N Korea confirms new hypersonic missile test as minister heads to Russia

Pyongyang claimed that its test was safe for neighbors and unrelated to regional security.
By Lee Jeong-Ho for RFA
Seoul, South Korea
N Korea confirms new hypersonic missile test as minister heads to Russia Ballistic missile, said to be solid-fuel and hypersonic, launches during a test at an unspecified location in North Korea in this picture released by the Korean Central News Agency on Jan. 14, 2024.
KCNA via Reuters

North Korea has confirmed testing a hypersonic ballistic missile with a new type of engine as its foreign minister embarked on a visit to Russia amid accusations that both nations are engaged in arms trading. 

“On the afternoon of Jan. 14, the Missile General Bureau of the Democratic People’s Republic of Korea conducted a test launch of an intermediate-range, solid-fuelled ballistic missile [IRBM], equipped with a hypersonic gliding maneuvering warhead,” North Korea’s official Korean Central News Agency said Monday, referring to the nation’s formal name. 

“The test launch was successful,” KCNA added, noting that it was aimed at compiling data for strengthening the “glide and maneuver capabilities,” as well as the “newly engineered multi-stage, high-output solid fuel engines.”

The state media also claimed that the test launch had no impact on the safety of neighboring countries, stressing that it was conducted independently of the regional security situation. However, the United Nations bans North Korea from launching any ballistic rockets, even if it claims that these launches have no impact on other nations.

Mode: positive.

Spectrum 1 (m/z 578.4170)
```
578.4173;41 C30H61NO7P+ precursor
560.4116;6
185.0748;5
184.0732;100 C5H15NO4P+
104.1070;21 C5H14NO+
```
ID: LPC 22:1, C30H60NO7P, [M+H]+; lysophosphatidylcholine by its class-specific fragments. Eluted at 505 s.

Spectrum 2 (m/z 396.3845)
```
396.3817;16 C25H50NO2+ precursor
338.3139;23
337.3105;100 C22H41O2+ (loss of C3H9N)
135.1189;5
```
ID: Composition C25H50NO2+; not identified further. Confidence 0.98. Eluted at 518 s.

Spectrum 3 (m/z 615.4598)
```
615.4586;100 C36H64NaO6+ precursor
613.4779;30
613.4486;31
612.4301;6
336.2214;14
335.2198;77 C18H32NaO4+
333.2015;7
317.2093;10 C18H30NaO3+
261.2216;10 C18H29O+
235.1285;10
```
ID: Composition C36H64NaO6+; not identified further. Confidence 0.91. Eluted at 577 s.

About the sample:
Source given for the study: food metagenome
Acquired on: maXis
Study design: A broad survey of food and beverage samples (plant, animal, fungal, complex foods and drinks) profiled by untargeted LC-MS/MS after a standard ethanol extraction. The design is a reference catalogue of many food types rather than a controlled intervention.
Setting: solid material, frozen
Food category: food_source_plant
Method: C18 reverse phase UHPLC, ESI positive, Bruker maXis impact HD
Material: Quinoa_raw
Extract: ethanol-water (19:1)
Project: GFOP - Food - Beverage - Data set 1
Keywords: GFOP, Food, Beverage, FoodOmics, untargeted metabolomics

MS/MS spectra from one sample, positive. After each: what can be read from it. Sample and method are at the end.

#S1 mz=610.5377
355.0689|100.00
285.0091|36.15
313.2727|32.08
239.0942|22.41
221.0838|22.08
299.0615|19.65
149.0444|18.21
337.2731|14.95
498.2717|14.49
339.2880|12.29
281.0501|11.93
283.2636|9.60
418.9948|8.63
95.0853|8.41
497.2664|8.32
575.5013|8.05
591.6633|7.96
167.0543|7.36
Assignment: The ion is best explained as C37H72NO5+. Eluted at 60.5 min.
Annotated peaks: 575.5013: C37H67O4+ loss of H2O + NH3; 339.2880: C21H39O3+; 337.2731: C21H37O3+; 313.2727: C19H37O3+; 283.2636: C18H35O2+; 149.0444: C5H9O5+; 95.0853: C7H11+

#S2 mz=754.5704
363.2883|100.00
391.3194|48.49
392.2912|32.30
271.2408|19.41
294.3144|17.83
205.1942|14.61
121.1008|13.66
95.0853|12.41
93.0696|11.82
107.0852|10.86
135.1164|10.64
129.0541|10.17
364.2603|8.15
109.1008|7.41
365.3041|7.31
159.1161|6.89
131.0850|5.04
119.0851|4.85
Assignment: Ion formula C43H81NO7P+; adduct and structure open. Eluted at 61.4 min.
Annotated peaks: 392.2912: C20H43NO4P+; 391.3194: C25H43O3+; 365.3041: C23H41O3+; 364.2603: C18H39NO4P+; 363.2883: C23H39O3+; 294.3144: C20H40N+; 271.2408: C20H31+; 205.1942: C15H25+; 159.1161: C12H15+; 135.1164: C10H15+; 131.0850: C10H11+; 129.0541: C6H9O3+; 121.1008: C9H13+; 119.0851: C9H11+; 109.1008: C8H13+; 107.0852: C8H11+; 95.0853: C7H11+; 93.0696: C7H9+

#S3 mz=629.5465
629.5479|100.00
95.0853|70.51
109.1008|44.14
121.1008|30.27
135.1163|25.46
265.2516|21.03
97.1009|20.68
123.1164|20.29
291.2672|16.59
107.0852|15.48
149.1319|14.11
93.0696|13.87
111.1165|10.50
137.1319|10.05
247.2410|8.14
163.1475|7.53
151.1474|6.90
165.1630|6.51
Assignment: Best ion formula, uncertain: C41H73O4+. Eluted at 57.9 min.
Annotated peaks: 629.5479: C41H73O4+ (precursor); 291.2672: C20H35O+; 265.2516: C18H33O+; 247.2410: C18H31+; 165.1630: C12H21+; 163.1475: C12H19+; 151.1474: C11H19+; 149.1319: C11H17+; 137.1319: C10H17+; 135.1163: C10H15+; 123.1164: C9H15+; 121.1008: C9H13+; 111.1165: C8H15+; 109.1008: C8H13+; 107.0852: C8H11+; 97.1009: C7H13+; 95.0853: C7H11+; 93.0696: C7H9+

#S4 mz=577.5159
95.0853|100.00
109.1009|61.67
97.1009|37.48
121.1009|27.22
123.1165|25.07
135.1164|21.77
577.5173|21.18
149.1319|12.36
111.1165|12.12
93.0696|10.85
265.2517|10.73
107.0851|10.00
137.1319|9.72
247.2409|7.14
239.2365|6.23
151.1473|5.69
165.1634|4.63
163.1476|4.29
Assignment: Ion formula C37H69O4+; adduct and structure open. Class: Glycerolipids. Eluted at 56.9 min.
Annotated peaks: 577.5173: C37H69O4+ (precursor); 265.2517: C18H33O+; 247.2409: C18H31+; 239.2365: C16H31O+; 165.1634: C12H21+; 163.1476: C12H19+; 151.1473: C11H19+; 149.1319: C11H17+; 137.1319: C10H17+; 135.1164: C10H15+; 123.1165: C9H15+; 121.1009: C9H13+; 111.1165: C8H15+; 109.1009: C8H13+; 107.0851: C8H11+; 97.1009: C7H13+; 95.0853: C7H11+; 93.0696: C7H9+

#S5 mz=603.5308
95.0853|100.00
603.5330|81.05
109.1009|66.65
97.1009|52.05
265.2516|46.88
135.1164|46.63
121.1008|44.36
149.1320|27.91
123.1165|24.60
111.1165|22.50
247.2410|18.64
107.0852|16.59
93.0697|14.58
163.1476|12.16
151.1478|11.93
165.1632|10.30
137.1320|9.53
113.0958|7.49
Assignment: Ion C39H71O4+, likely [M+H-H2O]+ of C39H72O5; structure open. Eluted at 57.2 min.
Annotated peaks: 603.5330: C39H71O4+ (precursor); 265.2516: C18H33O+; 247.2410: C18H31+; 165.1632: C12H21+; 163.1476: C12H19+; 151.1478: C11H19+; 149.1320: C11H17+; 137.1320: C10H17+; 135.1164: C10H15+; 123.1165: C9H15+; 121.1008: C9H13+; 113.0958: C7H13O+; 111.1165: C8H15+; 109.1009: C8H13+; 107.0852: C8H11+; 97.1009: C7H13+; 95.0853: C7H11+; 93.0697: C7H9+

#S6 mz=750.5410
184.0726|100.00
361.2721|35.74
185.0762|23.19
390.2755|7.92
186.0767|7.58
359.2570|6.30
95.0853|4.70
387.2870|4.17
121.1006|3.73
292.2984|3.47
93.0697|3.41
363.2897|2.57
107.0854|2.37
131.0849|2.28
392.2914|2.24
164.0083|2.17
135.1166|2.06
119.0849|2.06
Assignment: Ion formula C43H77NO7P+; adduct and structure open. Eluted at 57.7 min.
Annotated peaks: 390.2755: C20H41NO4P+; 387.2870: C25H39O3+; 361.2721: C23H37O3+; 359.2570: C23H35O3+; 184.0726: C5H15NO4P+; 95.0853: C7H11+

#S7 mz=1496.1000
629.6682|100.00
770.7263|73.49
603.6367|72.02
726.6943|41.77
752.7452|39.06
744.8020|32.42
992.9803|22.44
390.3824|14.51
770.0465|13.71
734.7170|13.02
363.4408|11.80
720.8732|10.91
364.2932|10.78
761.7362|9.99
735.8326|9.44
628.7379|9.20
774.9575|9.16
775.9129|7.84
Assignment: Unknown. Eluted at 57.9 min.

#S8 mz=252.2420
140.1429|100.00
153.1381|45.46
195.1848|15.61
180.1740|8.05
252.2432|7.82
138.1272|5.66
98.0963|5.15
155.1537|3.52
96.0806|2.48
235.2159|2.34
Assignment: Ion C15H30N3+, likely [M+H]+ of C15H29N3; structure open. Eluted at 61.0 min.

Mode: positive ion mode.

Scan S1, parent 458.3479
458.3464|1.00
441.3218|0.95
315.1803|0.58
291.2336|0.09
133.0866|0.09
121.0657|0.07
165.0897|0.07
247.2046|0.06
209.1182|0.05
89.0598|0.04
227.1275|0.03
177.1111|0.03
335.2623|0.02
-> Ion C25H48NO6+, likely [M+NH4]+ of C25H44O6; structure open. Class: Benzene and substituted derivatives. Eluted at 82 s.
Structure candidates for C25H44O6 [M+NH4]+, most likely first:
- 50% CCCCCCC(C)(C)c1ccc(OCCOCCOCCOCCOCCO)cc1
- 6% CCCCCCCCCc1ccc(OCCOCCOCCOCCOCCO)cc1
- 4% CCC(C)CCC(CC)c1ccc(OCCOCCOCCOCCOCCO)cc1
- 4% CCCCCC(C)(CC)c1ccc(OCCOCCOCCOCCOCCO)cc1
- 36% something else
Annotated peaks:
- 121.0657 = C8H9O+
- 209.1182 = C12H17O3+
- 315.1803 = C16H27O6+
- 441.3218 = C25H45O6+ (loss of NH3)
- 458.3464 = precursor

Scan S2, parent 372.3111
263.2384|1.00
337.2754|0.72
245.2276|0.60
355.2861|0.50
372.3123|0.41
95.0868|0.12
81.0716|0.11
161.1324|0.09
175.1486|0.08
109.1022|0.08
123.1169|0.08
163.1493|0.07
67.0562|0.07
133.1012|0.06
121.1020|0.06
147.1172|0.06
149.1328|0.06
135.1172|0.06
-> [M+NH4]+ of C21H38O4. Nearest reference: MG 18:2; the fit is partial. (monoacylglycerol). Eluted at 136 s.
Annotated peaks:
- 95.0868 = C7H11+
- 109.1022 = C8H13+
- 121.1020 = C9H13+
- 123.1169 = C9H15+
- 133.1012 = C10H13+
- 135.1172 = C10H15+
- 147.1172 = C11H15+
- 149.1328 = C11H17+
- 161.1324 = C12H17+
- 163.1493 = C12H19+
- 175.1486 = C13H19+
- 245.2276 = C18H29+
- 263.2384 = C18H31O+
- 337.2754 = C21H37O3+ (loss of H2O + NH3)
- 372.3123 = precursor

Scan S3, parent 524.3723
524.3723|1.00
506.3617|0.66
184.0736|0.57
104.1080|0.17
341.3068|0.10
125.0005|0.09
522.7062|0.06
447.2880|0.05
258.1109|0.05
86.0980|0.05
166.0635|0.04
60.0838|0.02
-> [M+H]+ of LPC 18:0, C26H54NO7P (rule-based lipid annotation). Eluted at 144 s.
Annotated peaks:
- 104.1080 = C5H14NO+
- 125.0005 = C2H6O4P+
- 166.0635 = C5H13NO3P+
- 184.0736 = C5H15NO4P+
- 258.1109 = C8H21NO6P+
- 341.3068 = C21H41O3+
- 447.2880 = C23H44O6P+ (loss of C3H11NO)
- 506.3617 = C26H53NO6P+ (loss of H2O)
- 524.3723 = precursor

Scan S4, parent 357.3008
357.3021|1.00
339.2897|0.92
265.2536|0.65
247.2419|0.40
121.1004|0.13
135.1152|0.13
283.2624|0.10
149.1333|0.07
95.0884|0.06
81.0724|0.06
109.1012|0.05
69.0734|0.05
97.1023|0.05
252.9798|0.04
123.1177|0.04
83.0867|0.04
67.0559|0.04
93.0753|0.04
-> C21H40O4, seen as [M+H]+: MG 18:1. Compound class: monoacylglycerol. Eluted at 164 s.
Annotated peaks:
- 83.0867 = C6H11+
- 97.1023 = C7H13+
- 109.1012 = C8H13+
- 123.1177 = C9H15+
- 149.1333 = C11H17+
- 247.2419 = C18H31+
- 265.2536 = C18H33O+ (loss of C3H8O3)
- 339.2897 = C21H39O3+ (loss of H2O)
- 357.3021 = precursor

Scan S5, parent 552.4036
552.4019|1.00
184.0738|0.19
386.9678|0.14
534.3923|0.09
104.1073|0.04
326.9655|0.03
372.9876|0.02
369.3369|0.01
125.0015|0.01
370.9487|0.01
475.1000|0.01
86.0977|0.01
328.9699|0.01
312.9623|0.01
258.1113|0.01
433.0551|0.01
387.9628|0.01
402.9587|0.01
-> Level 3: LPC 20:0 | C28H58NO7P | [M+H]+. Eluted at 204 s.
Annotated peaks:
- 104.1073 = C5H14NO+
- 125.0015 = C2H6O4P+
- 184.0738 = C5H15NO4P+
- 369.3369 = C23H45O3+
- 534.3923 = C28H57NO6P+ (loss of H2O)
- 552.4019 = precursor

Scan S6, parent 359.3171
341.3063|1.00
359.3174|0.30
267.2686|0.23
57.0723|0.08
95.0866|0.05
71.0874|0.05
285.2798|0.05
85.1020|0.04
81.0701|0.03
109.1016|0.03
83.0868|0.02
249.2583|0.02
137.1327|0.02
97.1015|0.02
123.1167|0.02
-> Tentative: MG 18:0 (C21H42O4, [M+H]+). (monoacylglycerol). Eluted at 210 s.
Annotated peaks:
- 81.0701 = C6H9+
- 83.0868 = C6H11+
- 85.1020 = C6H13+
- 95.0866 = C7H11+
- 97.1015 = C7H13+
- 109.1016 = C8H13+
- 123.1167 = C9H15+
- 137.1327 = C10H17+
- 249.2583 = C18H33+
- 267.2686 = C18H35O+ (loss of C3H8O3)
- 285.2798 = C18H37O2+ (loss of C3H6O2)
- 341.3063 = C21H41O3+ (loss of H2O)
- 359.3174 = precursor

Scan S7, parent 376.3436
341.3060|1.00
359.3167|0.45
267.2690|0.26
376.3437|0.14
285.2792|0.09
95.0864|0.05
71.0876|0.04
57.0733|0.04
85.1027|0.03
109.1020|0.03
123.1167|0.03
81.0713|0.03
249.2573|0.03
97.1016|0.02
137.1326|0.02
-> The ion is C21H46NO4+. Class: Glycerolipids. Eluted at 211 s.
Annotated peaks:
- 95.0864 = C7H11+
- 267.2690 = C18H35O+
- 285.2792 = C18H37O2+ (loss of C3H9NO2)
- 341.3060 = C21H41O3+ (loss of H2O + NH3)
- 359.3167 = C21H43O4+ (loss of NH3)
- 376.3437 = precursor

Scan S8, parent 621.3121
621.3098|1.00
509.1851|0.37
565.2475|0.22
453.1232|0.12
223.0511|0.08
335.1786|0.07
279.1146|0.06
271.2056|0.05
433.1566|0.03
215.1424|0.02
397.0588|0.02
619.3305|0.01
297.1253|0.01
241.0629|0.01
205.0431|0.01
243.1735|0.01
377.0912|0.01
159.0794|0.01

The North’s missile test comes as South Korea’s Joint Chiefs of Staff detected North Korea launching what appeared to be an IRBM near Pyongyang, off its eastern coast, at around 2:55 p.m. Sunday. The North Korean missile flew approximately 1000 kilometers (621 miles) before landing off its eastern coast, the JCS said.

Pyongyang had already announced that it had developed a new high-output solid fuel engine for its new IRBM in November. The North’s IRBM, including its Musudan missiles, can reach Guam, where U.S. strategic assets, including B-52 strategic bombers, are located. In addition, solid-fuel ballistic missiles require less time for fueling, posing a challenge for the allies to detect the launch. 

In a separate KCNA report on Monday, North Korea also issued a direct threat to South Korea, calling the Yoon Suk Yeol administration a “reckless,” “puppet gangster regime.” 

“If you keep trying to ignite wet wood, eventually it will catch fire. Even more so, in the case of the most hostile of nations, a single spark can act as a catalyst for a massive physical confrontation,” the KCNA said, referring to the inter-Korean relations.

Pyongyang on Monday has also escalated threats on the diplomatic front. 

In another KCNA report, it said its foreign minister Choe Son Hui left Pyongyang for Russia Sunday, without elaborating further. 

But apparently, Choe was invited by her Russian counterpart Sergey Lavrov and expected to stay in Russia from Jan. 15 to 17, according to a Sunday KCNA report.

Choe’s visit to Russia came amid accusations that Pyongyang and Moscow are engaged in arms trading, with Ukraine alleging that North Korean missiles have been used in Russia’s aggression against Ukraine – a claim that both Pyongyang and Moscow have denied. 

According to South Korea’s National Intelligence Agency briefings in November, however, Moscow has likely offered Pyongyang technological advice for its satellite launch, as it has received more than 1 million artillery shells from North Korea since early August. 

Edited by Taejun Kang and Mike Firn.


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